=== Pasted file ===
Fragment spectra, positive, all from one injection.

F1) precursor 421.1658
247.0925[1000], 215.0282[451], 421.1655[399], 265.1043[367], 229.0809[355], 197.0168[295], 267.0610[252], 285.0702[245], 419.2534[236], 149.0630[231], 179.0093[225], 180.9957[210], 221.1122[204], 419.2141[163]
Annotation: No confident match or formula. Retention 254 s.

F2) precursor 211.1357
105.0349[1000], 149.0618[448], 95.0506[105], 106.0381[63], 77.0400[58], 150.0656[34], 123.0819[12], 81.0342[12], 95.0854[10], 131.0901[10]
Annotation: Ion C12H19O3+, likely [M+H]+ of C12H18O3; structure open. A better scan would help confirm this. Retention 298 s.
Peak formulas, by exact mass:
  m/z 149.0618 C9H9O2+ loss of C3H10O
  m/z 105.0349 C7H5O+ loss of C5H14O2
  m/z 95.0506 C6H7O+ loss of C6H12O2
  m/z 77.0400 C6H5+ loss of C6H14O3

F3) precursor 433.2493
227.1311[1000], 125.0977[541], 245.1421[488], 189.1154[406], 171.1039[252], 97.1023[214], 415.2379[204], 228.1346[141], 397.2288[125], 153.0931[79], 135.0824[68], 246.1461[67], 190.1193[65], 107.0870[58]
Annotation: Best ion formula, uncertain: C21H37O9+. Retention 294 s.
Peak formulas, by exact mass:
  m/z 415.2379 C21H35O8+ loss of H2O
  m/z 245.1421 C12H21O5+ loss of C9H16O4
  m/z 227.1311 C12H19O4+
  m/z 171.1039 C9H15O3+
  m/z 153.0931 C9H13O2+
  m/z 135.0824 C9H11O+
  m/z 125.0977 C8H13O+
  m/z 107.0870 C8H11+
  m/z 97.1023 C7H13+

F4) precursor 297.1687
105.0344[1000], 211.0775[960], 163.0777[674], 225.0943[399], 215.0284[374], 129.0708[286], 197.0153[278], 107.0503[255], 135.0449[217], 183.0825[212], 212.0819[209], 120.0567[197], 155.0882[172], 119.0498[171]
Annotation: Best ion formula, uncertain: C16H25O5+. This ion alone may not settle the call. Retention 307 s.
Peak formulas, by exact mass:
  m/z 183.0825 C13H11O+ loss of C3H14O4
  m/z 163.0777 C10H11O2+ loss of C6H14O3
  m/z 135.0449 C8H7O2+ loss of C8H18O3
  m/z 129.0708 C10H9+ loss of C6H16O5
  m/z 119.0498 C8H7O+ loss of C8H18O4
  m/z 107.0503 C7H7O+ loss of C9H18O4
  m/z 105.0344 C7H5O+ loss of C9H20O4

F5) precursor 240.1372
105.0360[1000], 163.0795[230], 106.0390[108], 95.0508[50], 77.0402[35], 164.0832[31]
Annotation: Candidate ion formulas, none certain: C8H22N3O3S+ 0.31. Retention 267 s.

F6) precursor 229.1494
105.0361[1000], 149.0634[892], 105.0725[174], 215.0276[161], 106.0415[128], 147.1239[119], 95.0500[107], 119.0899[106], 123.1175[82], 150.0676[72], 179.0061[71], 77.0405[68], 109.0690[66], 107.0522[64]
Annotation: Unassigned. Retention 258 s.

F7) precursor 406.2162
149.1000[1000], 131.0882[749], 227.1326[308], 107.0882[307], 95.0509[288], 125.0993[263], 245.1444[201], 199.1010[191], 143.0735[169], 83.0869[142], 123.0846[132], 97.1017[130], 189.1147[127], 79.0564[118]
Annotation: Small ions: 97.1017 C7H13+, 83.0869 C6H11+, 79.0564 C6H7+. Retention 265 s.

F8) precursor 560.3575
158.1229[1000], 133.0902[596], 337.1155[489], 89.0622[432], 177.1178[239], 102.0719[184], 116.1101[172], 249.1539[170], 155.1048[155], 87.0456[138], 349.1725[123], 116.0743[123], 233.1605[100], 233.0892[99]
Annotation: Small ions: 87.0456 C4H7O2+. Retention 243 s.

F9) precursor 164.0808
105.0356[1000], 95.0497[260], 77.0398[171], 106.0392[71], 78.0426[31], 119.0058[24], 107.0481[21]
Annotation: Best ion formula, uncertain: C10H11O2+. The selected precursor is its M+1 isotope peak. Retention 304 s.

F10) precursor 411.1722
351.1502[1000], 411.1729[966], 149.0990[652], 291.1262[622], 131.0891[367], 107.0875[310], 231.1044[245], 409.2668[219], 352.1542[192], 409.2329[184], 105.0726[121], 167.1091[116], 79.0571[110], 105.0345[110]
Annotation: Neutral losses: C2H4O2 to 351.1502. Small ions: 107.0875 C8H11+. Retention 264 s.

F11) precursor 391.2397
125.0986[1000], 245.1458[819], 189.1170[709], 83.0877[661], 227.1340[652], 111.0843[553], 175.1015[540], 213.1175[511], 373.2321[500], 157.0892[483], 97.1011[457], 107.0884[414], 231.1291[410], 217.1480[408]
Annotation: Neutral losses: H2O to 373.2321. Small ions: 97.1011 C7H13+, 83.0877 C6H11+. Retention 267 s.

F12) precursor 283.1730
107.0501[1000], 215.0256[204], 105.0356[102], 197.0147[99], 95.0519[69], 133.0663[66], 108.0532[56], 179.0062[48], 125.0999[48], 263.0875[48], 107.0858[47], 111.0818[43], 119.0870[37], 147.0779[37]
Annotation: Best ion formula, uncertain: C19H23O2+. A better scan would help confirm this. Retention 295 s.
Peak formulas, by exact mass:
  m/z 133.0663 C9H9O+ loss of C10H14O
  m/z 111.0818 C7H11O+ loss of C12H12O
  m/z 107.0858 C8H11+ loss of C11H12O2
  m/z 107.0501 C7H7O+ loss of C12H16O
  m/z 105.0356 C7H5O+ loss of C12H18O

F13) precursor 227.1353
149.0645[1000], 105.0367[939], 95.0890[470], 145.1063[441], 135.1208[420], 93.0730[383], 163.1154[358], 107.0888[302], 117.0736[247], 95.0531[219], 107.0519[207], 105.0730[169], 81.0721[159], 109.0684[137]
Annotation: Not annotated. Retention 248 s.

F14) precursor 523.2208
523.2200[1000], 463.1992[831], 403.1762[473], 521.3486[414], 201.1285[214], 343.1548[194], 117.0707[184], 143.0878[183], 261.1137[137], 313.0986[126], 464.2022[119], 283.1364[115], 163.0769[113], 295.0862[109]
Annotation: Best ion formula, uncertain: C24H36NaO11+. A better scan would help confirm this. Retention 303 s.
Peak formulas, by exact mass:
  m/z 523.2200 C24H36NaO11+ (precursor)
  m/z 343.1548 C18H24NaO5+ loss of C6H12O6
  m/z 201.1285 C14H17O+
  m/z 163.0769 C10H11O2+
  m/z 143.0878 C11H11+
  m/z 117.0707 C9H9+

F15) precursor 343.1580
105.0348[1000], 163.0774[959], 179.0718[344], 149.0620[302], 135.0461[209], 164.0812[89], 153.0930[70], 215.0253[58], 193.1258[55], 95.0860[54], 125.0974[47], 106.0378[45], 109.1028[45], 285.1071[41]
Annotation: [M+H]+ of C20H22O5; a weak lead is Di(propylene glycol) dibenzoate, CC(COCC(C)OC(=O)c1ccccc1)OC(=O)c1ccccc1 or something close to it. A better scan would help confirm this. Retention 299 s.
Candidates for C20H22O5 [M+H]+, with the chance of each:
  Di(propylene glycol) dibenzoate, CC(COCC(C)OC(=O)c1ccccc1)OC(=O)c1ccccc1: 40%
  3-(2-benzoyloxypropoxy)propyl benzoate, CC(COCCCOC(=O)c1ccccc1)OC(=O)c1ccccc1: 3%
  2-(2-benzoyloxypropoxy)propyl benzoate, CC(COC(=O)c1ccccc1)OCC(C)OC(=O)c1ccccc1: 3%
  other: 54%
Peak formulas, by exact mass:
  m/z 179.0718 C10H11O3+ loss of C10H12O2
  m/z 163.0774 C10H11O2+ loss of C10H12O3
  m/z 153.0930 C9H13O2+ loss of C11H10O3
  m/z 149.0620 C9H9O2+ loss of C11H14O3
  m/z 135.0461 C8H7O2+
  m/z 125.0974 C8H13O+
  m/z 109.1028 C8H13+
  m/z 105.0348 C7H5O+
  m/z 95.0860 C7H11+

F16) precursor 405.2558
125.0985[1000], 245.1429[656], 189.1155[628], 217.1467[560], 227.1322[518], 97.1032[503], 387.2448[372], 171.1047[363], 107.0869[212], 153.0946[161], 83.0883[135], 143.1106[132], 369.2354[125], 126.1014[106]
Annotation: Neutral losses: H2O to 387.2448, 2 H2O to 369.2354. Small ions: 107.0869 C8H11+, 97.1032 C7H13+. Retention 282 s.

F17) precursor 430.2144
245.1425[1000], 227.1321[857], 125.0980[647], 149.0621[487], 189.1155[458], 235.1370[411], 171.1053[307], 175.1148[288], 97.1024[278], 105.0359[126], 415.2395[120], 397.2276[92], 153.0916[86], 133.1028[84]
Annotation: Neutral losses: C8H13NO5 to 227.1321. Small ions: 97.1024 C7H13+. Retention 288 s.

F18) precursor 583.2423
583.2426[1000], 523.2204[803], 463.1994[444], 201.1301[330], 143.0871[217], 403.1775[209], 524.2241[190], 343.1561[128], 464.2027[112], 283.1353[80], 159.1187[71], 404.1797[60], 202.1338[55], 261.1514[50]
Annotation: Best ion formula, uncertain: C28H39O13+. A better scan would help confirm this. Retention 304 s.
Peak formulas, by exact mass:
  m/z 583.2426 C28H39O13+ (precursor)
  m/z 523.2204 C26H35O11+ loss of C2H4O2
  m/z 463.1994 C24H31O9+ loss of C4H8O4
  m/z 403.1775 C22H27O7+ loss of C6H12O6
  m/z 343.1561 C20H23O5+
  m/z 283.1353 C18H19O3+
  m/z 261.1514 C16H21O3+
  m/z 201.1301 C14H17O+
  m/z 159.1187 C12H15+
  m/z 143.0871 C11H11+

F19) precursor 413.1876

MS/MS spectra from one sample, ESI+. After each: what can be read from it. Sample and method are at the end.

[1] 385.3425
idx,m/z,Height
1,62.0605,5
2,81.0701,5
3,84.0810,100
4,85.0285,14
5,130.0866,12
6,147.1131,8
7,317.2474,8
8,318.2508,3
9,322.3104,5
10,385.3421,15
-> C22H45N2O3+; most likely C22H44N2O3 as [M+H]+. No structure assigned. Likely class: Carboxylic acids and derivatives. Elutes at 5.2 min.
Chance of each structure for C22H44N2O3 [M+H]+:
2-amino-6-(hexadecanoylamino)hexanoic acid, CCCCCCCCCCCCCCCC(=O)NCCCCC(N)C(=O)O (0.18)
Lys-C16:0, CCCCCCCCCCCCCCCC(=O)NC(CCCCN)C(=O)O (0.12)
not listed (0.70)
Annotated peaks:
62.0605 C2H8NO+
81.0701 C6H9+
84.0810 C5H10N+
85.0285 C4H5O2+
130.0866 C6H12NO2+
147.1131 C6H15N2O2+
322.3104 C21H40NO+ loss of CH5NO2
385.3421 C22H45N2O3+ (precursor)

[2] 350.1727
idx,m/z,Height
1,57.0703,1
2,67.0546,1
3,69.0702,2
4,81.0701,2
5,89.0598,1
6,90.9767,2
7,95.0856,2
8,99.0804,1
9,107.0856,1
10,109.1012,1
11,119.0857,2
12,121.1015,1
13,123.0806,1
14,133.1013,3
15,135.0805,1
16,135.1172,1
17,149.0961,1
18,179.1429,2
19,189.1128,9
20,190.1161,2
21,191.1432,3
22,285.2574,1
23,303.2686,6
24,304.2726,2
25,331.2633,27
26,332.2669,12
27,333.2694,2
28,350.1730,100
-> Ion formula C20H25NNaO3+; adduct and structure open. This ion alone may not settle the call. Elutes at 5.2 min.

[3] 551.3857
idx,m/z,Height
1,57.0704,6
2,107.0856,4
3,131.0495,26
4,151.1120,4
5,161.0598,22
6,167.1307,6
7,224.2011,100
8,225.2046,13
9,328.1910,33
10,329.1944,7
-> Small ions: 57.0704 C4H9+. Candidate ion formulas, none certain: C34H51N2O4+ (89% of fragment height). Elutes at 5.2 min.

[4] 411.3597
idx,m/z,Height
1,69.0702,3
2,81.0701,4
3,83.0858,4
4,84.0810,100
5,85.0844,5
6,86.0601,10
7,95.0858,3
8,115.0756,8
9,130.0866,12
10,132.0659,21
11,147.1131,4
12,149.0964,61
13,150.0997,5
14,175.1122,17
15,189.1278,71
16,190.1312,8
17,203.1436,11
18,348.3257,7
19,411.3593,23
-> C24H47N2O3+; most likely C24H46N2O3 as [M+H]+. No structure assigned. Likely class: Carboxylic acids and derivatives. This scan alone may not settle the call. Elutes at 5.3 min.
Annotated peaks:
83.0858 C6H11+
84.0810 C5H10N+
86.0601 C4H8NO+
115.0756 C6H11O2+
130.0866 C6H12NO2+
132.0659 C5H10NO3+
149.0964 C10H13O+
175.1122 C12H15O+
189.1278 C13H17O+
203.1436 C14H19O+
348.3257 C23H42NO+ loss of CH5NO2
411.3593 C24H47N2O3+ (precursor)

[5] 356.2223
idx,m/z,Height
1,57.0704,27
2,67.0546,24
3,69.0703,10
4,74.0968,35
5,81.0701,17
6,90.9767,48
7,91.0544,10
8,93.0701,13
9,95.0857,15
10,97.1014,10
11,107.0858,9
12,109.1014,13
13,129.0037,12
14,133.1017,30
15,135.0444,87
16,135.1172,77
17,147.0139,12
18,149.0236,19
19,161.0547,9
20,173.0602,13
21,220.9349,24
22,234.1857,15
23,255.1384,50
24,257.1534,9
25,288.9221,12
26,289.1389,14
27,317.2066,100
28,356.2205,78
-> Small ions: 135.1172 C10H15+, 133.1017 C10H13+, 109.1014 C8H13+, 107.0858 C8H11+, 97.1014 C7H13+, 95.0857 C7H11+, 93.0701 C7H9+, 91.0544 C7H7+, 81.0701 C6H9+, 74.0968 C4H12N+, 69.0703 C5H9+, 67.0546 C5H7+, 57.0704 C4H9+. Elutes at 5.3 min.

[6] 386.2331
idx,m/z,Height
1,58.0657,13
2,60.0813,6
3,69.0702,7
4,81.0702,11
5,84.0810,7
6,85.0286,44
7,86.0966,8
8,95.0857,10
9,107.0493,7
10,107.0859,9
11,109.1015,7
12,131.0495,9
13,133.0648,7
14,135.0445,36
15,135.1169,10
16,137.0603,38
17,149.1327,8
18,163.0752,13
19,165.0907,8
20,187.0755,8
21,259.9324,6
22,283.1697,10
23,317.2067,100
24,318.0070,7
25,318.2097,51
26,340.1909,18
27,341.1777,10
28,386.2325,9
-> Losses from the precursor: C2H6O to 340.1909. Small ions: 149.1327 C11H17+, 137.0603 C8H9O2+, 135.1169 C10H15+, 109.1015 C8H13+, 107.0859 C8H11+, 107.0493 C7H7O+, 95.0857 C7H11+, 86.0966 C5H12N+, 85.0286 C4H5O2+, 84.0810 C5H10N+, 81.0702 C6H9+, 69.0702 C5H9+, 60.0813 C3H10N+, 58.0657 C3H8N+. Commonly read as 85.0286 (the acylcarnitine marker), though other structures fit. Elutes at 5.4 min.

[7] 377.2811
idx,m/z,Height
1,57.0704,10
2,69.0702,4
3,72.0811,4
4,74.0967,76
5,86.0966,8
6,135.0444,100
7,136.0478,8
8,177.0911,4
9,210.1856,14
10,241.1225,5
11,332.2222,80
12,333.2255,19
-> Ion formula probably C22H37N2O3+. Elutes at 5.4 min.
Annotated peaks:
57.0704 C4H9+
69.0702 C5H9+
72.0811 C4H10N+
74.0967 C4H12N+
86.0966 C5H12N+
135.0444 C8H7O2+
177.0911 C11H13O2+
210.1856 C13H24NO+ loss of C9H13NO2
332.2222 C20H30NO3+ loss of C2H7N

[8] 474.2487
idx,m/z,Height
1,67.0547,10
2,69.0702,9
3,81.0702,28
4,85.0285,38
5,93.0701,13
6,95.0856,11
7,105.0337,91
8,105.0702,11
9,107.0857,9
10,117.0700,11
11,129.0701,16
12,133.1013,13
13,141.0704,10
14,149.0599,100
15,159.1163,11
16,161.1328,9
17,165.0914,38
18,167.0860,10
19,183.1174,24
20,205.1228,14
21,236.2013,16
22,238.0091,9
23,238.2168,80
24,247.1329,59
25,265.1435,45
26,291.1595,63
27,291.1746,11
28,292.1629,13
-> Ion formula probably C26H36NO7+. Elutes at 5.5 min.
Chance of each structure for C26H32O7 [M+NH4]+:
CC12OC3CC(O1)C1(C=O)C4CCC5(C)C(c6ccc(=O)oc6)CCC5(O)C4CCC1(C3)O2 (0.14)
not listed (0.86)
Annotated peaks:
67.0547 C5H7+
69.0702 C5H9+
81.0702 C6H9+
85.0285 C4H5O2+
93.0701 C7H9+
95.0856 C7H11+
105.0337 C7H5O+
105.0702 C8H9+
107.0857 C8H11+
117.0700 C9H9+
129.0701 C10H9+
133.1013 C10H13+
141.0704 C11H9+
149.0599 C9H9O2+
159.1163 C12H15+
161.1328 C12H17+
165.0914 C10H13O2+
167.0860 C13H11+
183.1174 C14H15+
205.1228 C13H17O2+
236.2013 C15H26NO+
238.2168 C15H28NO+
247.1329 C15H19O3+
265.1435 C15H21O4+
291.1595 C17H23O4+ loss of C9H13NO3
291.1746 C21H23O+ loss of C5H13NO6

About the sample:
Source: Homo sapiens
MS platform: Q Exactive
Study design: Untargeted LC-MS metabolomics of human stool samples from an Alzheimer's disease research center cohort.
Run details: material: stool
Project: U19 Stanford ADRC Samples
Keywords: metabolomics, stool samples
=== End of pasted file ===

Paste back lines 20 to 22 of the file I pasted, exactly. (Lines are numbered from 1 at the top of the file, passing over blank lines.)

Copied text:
  m/z 171.1039 C9H15O3+
  m/z 153.0931 C9H13O2+
  m/z 135.0824 C9H11O+